As part of the research for my book, I have borrowed a huge number of books from my university library. Many of them are decades old, sometimes going back over a century, and some are quite rare. I am sincerely grateful that my library is stocked with them and that the library staff is so helpful and thus make my life easier. So I get infuriated when I find that people have scribbled all over some books, such as underlining sections and inserting comments and exclamations and other editorializing in the margins. Some have done it in pencil that can in principle be erased, though the extent of scribbles can be daunting. Others have done it in ink.
In one book two leaves had actually been cut out. That this was a deliberate act was obvious from the fact that the cut was neatly done. No doubt the culprit wanted to retain the words on the page but was too lazy to copy them out. It is an old book, published in 1931 in which the pages themselves are small in size so that each page contains just about 200 words. It would not have taken much effort to copy out the words by hand. I know, because I copied out large chunks for my own reference. But the pest who did this clearly did not care that the book was ruined for others. This was particularly aggravating to me because I wanted to quote a passage but the last part was continued on a cut page. Fortunately, I managed to find the book on Google Books where they show sample pages of books and they had two of the missing pages but not the other two.
Why would you write things in a library book that you are going to return, since you will lose those notes anyway? I don’t even write in books that I have purchased for my own use. This may be because books were expensive in Sri Lanka and were commonly seen as a precious shared resource. There was a thriving second-hand book trade and the re-sale value of a book depended on its condition. At one time people would come to your house with books and you could exchange books that you had for books that they had plus a small fee. It was a kind of small-scale, private, for-profit, mobile library and very convenient. The stock was almost entirely popular fiction.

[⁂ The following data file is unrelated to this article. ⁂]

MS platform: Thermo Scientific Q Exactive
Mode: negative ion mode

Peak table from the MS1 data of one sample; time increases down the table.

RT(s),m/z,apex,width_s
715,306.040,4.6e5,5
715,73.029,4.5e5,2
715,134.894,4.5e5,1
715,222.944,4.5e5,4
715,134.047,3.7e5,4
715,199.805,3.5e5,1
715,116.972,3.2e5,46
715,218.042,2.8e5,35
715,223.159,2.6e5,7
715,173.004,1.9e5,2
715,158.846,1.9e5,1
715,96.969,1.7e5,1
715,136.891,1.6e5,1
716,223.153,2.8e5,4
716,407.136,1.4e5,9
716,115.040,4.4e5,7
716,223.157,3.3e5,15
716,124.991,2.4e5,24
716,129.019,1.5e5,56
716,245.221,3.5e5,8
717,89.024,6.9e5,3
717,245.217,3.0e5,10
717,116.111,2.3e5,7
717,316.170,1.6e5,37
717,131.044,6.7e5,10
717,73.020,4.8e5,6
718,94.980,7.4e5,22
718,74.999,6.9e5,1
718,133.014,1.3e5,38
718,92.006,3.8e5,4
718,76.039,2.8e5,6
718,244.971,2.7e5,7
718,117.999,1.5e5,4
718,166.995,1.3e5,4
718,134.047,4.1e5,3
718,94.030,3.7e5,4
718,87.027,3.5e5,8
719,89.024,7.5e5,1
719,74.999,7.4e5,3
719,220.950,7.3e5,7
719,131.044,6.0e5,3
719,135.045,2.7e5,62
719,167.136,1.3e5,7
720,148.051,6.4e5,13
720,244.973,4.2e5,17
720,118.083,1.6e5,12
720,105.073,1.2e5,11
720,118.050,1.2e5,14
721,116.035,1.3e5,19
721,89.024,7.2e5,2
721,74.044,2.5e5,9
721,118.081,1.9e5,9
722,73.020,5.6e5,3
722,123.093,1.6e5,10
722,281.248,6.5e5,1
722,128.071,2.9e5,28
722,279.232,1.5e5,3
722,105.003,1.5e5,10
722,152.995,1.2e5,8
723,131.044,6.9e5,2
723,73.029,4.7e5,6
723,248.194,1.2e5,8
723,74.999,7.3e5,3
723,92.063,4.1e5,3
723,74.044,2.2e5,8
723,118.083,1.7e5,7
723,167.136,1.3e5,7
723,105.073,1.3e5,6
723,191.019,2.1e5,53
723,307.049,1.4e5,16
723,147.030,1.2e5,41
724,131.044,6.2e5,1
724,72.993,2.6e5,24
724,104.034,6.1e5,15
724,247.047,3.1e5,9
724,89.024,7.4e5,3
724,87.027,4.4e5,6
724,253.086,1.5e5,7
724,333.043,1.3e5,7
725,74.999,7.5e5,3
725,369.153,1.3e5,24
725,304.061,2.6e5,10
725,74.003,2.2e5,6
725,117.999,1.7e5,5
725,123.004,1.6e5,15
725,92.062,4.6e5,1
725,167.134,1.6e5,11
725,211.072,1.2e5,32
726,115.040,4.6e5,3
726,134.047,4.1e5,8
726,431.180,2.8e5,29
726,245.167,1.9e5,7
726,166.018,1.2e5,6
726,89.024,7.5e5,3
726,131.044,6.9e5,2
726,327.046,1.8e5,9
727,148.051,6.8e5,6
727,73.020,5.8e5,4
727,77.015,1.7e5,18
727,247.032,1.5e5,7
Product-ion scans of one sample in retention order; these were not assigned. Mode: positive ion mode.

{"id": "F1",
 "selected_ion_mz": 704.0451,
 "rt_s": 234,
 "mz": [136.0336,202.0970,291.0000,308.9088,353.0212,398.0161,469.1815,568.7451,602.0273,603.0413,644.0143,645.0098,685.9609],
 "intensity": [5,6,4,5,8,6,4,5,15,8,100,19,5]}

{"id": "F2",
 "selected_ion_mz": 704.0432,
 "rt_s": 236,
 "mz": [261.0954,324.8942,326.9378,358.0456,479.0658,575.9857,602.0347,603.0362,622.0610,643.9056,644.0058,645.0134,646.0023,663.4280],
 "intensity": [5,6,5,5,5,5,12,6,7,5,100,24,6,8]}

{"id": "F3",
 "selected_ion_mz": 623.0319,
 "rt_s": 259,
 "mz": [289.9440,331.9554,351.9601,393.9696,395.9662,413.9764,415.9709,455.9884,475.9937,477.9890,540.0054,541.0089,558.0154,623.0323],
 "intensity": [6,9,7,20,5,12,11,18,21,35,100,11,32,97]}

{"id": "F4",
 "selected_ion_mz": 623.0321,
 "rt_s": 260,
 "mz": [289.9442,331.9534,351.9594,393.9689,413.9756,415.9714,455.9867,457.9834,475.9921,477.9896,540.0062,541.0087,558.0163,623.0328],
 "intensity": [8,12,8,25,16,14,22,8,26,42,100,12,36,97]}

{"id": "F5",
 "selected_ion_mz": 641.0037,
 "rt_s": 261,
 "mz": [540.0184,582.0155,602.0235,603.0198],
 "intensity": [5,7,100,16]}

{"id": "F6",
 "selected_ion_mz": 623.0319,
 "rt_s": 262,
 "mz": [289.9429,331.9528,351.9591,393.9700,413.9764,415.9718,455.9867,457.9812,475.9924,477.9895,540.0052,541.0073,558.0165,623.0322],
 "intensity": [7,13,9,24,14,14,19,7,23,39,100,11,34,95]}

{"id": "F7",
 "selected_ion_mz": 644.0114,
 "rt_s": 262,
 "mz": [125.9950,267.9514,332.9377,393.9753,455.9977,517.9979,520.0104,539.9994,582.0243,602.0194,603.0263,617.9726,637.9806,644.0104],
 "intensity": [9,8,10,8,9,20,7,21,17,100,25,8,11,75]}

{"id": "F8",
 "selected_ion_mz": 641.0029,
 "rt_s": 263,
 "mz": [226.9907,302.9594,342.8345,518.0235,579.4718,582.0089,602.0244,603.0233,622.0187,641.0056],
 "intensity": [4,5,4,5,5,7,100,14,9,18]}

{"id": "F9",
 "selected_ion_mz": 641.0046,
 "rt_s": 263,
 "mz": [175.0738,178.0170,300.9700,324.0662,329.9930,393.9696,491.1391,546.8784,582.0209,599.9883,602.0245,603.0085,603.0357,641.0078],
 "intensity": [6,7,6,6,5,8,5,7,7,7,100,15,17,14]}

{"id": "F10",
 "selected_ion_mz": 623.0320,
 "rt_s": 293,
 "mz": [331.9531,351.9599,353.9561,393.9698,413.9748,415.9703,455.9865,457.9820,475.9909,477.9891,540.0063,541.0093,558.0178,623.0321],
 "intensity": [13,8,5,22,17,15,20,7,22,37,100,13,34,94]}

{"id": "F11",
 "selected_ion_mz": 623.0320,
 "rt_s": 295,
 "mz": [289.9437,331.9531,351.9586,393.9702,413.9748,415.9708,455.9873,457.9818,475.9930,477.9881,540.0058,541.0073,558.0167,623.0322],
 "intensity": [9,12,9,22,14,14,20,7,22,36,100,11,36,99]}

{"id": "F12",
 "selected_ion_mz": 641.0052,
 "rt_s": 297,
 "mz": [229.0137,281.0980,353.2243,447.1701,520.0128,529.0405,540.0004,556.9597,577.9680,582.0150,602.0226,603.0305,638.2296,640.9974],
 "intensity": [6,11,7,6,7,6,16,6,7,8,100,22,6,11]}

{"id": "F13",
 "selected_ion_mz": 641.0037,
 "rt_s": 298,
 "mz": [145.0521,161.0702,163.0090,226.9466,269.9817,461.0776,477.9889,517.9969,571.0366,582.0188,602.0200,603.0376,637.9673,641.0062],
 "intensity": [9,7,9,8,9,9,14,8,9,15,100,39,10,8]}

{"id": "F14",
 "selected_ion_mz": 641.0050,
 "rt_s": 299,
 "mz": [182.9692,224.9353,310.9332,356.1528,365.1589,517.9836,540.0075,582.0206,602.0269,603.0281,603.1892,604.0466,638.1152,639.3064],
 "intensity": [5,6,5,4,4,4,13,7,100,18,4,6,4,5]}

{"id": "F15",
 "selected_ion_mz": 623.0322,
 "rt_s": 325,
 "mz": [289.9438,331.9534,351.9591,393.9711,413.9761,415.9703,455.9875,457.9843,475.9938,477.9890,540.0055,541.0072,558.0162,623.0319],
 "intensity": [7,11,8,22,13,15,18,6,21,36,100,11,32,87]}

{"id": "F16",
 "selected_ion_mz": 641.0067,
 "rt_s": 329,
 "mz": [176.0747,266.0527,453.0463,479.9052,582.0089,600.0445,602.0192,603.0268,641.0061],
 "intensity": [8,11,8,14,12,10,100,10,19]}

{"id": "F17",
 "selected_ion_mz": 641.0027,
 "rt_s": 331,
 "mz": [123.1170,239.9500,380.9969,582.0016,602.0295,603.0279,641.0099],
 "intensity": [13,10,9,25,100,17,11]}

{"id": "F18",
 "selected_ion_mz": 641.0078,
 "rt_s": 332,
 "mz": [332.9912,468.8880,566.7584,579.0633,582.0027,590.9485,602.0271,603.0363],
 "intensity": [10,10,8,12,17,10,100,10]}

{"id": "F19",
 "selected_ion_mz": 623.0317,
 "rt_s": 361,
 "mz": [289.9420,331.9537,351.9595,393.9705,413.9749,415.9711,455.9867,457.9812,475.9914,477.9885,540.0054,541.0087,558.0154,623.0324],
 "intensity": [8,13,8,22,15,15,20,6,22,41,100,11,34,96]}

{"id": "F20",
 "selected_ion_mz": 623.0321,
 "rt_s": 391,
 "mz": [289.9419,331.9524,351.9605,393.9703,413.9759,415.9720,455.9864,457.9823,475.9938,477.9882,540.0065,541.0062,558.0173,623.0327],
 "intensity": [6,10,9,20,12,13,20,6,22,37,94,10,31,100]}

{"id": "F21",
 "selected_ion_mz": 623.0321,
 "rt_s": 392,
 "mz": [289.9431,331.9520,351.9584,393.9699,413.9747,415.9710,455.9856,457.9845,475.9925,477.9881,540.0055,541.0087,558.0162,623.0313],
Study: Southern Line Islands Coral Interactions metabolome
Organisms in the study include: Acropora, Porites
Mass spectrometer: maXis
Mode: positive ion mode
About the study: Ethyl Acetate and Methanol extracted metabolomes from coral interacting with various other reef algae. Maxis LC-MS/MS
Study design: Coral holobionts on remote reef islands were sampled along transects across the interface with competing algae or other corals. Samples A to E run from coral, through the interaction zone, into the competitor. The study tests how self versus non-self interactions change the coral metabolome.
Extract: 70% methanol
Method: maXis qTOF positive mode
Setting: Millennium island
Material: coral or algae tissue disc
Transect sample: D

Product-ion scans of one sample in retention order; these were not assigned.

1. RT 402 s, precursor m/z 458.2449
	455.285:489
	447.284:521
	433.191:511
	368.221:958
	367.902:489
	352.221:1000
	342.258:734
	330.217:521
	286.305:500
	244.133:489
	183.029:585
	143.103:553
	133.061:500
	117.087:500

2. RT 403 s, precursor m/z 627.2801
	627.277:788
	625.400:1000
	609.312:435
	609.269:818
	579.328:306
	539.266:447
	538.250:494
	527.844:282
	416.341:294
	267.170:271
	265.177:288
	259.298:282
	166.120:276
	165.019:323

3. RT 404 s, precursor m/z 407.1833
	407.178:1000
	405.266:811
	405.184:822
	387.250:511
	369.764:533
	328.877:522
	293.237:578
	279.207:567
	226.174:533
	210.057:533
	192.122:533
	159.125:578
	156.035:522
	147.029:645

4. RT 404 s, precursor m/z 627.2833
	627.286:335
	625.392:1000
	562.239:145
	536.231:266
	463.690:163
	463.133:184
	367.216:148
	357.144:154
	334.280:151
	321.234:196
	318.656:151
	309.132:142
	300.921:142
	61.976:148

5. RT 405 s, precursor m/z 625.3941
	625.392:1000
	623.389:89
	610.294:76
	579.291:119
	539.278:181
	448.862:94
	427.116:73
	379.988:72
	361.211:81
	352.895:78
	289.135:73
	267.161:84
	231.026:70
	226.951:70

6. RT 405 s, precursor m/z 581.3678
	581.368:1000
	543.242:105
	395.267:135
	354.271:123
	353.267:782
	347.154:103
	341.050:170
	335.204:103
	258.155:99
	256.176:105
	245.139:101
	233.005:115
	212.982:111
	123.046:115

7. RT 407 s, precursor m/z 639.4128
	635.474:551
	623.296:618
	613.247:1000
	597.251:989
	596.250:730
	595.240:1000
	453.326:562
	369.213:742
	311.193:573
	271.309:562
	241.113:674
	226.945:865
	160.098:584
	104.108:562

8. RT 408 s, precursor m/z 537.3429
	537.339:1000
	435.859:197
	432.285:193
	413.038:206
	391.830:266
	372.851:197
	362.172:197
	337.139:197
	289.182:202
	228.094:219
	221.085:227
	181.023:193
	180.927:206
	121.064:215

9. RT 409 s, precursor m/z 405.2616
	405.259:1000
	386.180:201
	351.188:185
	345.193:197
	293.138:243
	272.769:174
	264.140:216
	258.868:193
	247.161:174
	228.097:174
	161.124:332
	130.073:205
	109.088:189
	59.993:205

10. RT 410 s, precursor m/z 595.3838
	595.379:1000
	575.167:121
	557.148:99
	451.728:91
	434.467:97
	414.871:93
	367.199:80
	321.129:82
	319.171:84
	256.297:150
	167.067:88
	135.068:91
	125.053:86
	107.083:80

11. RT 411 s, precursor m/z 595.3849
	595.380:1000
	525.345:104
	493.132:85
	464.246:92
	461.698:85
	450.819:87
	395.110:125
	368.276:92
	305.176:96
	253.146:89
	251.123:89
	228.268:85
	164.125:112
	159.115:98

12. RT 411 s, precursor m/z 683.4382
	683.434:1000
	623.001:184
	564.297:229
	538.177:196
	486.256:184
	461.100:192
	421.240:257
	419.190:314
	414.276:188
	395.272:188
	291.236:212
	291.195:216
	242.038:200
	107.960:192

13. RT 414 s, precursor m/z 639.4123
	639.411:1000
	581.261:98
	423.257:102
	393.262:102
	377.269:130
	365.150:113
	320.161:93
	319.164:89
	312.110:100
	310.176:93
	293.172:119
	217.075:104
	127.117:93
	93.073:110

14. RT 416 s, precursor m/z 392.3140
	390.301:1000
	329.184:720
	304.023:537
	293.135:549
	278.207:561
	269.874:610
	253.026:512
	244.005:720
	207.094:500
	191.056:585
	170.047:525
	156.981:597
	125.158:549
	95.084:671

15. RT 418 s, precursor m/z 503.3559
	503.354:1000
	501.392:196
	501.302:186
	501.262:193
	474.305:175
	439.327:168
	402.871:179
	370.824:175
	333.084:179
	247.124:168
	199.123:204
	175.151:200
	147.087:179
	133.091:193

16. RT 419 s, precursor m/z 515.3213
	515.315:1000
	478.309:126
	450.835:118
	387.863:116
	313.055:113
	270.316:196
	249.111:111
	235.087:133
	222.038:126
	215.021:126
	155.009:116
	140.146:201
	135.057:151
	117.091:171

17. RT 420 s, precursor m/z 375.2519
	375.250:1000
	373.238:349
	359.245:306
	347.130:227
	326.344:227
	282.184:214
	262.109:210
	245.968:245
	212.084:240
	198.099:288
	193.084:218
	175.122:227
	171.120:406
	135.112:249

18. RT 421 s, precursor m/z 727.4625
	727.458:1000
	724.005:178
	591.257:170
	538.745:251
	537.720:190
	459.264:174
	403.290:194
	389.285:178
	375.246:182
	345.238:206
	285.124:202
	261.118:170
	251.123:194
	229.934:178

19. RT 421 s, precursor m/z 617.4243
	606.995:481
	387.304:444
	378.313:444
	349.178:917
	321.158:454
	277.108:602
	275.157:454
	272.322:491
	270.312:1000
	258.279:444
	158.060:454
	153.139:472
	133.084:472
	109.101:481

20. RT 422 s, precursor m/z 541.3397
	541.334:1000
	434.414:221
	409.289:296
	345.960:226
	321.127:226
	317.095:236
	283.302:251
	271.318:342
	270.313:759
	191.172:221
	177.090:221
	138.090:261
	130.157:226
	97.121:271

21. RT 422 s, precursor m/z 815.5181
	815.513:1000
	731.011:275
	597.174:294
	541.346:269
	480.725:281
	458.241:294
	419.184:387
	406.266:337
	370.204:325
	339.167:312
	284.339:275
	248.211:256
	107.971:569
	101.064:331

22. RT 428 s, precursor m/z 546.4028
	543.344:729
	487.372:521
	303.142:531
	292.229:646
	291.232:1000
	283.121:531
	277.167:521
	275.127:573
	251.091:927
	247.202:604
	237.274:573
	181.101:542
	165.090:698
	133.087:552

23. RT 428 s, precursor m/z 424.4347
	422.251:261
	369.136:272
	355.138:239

The librarian at my school was an old curmudgeon who adopted the practice of examining returned books before re-shelving them to see if the borrower had written on them and punishing them if he found any scribbling by schoolboys. We discovered that he did this because his nickname was ‘Polecat’ and one student had decided as a joke to write in the Index at the back ‘Polecat-Library’ but was immediately found out and roundly reprimanded.
As a result of this experience growing up, I treat books very carefully. I never dog-ear pages to indicate where I’ve stopped, using bookmarks instead. I don’t fold back paperbacks but open them as little as possible to avoid damaging the spine. If I want to mark a passage or note something, I paste those little colored Post-It notes that peel off easily. I do this with library books too when I don’t want to stop reading but want to note a passage to return to it later and make notes. Then I peel off these sticky notes before returning the book.
People who write or otherwise deface library books are like graffiti writers or vandals who randomly destroy things just so that others cannot enjoy them. I am opposed to the death penalty but am willing to consider it in two cases: those who park in handicapped spaces without having the need to and those who write in library books. Both these are undoubtedly jerk moves, acts that even the perpetrators know are wrong but do them anyway because they think it is a trivial offence and they just don’t care that others are inconvenienced.